Camp Wild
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Wilf is convinced his parents want nothing to do with him. When he isn't in school, he is left to his own devices or shipped away to camp. But at fifteen, Wilf is adamant that he is too old for summer camp. When his parents ignore his protests and ship him off anyway, he knows how he will get their attention: He will escape from camp by canoe and spend the rest of his vacation alone in the woods, proving to his parents he deserves his independence. His plan begins to unravel when his cabin mate forces Wilf to take him along. Things go from bad to worse when a younger camper follows them and they all end up in a fight for their lives against the unforgiving river.



Publié par
Date de parution 01 mars 2005
Nombre de lectures 0
EAN13 9781554695867
Langue English
Poids de l'ouvrage 1 Mo

Informations légales : prix de location à la page 0,0023€. Cette information est donnée uniquement à titre indicatif conformément à la législation en vigueur.


Camp Wild
Pam Withers
orca currents
Copyright 2005 Pam Withers
All rights reserved. No part of this publication may be reproduced or transmitted in any form or by any means, electronic or mechanical, including photocopying, recording or by any information storage and retrieval system now known or to be invented, without permission in writing from the publisher.
National Library of Canada Cataloguing in Publication Data
Withers, Pam Camp Wild / Pam Withers.
(Orca currents) ISBN 1-55143-361-3
I. Title. II. Series.
PS8595.I8453C34 2005 jC813 .6 C2005-900787-7
Summary: Wilf figures he s too old for summer camp but has just what it takes to plot his escape from one.
First published in the United States, 2005 Library of Congress Control Number: 2005921298
Orca Book Publishers gratefully acknowledges the support for its publishing programs provided by the following agencies: the Government of Canada through the Book Publishing Industry Development Program (BPIDP), the Canada Council for the Arts, and the British Columbia Arts Council.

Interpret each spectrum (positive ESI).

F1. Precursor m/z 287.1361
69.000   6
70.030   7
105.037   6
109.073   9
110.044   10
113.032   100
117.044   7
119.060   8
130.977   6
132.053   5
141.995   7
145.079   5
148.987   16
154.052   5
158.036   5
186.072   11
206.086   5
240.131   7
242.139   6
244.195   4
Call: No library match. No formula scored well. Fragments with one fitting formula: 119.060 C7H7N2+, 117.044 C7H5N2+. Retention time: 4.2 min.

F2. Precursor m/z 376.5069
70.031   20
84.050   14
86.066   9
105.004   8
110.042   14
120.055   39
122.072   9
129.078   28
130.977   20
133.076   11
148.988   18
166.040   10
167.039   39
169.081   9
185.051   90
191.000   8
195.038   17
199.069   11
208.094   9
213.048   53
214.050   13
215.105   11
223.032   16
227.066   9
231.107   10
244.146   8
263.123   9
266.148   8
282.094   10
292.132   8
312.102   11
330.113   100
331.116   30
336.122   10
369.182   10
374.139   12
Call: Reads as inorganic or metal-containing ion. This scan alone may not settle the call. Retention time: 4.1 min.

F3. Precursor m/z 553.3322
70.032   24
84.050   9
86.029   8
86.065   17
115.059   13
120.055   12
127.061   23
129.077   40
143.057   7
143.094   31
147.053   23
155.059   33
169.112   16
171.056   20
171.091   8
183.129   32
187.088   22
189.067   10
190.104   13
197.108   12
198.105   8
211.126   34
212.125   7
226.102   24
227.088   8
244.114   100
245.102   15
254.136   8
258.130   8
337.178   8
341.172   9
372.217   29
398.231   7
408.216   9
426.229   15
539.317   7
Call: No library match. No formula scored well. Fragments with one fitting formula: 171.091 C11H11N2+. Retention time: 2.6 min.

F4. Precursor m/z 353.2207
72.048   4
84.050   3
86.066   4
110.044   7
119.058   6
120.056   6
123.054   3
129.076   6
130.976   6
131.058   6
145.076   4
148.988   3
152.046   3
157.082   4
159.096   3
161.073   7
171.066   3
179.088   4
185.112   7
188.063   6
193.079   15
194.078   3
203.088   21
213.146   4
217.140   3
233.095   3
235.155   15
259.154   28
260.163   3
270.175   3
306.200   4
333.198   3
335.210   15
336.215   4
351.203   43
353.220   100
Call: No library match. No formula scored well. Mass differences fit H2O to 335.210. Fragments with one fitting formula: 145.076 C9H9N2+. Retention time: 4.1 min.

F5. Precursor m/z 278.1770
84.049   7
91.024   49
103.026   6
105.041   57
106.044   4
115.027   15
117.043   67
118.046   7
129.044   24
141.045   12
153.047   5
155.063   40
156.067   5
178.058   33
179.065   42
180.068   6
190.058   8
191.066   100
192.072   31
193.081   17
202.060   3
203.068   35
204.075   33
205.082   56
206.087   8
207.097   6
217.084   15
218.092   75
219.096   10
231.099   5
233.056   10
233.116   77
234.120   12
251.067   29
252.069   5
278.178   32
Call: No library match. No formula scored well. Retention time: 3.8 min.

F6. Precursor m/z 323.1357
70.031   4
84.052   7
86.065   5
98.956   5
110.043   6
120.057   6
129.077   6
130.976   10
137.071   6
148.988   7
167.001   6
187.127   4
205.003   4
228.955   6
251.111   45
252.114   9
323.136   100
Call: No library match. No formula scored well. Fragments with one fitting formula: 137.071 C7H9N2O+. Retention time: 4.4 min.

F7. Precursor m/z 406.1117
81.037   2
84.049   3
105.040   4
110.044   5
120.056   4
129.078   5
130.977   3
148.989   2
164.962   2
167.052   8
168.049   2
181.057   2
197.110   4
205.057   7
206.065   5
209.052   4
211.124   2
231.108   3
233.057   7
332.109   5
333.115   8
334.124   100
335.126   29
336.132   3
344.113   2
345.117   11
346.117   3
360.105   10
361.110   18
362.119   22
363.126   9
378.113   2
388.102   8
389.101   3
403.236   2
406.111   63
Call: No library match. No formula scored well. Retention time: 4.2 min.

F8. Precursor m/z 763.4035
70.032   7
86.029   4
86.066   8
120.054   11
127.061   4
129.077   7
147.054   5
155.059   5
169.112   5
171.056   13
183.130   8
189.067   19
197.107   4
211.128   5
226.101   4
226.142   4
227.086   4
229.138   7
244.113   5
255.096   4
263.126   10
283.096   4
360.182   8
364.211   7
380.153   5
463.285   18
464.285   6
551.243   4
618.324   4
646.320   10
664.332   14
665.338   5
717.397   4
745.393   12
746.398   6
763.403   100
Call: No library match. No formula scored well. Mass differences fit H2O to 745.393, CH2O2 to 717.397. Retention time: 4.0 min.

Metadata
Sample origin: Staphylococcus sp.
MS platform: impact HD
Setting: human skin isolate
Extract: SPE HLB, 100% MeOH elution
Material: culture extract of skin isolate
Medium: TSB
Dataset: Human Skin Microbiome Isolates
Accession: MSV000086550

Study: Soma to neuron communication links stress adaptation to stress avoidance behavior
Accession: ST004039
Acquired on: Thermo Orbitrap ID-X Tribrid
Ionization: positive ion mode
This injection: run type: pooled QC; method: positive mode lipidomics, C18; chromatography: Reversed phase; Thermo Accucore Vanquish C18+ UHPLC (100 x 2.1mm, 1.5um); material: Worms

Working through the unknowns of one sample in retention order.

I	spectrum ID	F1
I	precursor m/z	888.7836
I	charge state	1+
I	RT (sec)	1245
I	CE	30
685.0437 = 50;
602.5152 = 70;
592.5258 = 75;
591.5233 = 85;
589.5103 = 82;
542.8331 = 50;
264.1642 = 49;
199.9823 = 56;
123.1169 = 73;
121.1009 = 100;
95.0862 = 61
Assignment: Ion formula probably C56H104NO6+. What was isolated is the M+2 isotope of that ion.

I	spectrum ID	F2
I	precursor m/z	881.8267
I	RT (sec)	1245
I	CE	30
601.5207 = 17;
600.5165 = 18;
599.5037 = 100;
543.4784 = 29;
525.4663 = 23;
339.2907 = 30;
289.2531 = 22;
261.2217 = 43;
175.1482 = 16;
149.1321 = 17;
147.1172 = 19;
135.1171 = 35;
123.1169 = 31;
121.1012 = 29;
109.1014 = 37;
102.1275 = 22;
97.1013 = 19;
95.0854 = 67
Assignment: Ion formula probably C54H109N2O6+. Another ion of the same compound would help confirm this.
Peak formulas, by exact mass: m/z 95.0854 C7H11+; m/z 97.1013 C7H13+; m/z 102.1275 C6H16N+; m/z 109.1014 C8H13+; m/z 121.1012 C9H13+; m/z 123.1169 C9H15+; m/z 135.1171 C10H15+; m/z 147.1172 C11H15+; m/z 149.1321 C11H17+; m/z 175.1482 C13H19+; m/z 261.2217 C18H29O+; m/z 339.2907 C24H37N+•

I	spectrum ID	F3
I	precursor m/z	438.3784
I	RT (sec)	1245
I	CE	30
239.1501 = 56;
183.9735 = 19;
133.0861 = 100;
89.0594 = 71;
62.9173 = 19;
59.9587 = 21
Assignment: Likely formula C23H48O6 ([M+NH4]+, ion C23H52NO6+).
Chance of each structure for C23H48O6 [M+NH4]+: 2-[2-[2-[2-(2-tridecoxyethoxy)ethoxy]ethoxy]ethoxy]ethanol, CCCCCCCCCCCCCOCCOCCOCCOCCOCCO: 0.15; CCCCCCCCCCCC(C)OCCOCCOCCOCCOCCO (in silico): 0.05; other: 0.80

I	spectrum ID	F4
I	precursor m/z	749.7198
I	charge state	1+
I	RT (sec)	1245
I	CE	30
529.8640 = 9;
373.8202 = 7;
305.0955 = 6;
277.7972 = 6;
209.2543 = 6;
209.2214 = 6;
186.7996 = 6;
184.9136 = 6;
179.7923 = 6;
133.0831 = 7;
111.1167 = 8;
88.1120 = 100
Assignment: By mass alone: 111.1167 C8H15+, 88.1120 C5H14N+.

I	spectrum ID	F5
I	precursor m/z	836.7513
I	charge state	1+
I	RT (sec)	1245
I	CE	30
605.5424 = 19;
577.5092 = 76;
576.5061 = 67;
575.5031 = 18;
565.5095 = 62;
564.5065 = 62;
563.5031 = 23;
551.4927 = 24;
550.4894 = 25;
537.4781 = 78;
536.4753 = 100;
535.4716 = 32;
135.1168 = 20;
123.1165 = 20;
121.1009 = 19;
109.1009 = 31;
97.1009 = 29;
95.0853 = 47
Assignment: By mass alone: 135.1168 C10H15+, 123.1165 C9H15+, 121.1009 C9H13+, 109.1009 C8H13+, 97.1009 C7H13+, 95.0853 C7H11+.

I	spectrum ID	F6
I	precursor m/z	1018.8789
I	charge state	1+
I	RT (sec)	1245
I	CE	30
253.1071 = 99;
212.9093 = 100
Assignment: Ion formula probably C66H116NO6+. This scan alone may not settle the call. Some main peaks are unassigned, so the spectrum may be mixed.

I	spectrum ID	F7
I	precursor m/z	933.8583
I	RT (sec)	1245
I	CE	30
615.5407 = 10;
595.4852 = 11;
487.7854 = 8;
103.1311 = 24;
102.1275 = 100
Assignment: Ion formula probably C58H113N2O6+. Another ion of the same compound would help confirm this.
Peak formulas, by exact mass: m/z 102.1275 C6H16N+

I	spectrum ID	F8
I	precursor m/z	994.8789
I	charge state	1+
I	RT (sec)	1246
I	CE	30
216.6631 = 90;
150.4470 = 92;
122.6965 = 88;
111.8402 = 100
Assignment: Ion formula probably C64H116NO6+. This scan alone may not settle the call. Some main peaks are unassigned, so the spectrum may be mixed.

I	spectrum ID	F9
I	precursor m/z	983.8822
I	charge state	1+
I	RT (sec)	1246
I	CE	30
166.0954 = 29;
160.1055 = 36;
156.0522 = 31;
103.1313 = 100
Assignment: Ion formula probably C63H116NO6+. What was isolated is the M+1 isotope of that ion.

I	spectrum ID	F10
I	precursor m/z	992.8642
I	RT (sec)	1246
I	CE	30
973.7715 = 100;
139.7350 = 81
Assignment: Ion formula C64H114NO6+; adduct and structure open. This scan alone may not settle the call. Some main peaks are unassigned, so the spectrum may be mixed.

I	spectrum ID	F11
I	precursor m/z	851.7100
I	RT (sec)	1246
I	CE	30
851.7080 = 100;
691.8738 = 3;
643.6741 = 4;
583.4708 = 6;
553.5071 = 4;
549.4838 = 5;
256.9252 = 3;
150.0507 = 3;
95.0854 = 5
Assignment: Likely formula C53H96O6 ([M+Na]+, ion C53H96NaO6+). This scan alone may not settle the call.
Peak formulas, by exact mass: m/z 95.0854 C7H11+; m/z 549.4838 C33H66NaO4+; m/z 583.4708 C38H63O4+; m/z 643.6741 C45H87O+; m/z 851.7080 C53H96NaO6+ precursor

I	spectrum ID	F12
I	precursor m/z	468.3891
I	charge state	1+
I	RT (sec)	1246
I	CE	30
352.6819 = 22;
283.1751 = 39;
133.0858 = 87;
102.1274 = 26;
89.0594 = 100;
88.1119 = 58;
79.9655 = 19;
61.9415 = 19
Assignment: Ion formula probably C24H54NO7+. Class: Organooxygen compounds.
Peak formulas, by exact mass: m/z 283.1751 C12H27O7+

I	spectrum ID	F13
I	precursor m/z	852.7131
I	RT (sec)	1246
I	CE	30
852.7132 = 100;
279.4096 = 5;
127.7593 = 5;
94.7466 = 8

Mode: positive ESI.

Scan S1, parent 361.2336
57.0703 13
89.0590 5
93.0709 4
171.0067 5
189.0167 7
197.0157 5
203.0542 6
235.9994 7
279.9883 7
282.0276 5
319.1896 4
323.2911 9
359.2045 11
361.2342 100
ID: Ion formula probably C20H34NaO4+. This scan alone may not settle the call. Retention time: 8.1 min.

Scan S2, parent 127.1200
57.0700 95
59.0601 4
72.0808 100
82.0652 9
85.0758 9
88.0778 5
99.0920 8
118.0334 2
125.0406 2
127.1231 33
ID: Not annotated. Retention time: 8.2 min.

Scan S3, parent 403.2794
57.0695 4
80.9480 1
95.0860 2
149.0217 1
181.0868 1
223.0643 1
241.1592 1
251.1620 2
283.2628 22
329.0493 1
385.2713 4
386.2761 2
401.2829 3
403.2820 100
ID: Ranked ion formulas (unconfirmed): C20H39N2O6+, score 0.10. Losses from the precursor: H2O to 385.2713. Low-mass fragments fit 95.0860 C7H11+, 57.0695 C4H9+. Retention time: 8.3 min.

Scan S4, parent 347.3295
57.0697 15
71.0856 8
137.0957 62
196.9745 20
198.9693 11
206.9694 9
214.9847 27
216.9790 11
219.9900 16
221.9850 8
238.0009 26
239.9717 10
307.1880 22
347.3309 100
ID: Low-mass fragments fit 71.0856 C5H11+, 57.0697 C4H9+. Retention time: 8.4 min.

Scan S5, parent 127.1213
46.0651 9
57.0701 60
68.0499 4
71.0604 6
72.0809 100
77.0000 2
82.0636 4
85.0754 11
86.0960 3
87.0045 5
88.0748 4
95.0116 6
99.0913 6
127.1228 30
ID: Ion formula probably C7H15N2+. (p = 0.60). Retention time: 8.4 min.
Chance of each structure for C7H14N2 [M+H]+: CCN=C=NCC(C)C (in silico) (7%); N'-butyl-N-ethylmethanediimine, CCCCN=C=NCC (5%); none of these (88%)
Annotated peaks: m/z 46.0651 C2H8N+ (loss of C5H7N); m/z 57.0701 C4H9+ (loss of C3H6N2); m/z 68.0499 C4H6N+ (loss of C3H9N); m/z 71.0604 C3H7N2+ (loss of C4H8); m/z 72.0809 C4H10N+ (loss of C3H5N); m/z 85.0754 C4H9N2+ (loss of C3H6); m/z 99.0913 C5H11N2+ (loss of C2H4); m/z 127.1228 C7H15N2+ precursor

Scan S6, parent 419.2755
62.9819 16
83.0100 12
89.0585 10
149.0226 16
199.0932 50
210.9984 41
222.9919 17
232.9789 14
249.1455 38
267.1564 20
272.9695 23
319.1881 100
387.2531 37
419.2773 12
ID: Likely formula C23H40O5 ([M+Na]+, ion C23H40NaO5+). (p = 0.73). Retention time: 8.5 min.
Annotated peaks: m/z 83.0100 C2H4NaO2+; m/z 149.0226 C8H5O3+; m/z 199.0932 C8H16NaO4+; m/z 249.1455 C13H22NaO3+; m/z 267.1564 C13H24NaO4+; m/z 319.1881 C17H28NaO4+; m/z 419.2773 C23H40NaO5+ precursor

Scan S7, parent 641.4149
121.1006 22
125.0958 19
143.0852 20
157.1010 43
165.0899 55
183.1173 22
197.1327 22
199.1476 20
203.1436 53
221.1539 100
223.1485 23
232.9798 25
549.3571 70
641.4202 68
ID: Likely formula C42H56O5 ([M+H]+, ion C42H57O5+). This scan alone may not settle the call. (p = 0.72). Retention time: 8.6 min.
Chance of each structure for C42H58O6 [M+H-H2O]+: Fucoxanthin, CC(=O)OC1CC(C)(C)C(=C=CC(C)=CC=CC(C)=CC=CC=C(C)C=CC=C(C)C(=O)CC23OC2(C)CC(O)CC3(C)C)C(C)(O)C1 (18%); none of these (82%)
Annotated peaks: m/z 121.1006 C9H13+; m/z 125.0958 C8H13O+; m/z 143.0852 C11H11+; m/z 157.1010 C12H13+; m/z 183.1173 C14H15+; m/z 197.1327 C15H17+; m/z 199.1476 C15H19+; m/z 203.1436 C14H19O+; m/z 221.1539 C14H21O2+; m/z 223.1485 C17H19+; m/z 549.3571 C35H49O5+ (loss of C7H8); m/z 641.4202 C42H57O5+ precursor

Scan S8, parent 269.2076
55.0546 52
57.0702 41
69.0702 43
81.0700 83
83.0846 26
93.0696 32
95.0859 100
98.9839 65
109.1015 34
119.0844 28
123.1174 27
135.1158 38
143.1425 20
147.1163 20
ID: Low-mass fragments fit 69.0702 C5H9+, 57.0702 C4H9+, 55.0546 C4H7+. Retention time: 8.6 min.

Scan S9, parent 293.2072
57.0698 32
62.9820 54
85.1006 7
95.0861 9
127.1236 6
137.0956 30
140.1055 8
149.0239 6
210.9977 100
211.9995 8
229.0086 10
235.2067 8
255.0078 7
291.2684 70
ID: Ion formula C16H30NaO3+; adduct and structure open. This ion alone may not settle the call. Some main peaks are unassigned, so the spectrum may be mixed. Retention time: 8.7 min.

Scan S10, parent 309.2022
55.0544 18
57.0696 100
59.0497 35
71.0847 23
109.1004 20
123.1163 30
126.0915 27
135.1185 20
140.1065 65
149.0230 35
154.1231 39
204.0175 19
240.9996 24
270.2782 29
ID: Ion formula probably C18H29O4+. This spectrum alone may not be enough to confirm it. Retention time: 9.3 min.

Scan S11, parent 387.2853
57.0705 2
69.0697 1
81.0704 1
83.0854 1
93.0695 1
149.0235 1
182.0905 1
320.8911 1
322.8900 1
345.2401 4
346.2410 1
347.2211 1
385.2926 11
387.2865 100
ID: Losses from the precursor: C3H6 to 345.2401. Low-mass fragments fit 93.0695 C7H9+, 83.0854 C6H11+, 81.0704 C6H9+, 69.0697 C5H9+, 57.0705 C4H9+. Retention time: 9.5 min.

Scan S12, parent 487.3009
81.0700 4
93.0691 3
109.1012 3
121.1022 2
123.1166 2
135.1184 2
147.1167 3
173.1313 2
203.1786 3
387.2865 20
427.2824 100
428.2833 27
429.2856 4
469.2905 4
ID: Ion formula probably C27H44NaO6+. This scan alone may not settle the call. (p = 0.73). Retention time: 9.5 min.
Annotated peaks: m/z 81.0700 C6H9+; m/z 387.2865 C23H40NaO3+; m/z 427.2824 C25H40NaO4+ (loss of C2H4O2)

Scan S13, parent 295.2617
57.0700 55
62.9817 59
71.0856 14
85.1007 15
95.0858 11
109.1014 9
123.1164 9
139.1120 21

Cover design: Lynn O Rourke Cover photography: Getty Images
Orca Book Publishers Orca Book Publishers PO Box 5626, Stn. B PO Box 468 Victoria, BC Canada Custer, WA USA V8R 6S4 98240-0468
Printed and bound in Canada. Printed on 30% post-consumer recycled paper, processed chlorine-free using vegetable, low VOC inks.
08 07 06 05 5 4 3 2 1
For Lucille Dougherty
chapter one
Summer camp! I roar at my startled parents. Anger surges through my cracked voice with such electricity that I don t even blush about the vocal-chord break. Why don t you just send me to Siberia? If you re so set on always getting rid of me, why did you even have a kid?
That is going too far, I know the instant I ve said it. But I m livid they d dare to mess with my summer plans without even asking me. A moment ago, they looked so pleased with themselves for having arranged it all. Then they looked surprised at my ungratefulness. And now they are both wearing a wounded expression.
But you ve always enjoyed Camp Wild, my mother protests.
I groan. How clued out can she be?
Yeah, when I was eight, I blast back. I m fourteen now. Way too old for that crap. I told you last year I d had it with that place.
My parents exchange a look. That is never a good sign.
Wilf, my dad begins sternly, rubbing his freshly trimmed sideburns and tugging on his tie, which he hasn t removed even though he has been home from work for an hour. You know as well as I do that we can t let you spend the entire summer on your own. You know your mother and I work long hours. You ll appreciate the structure and opportunities. You may be among the oldest campers this year, but that can t be all bad. Next year you can apply to be a junior camp counselor.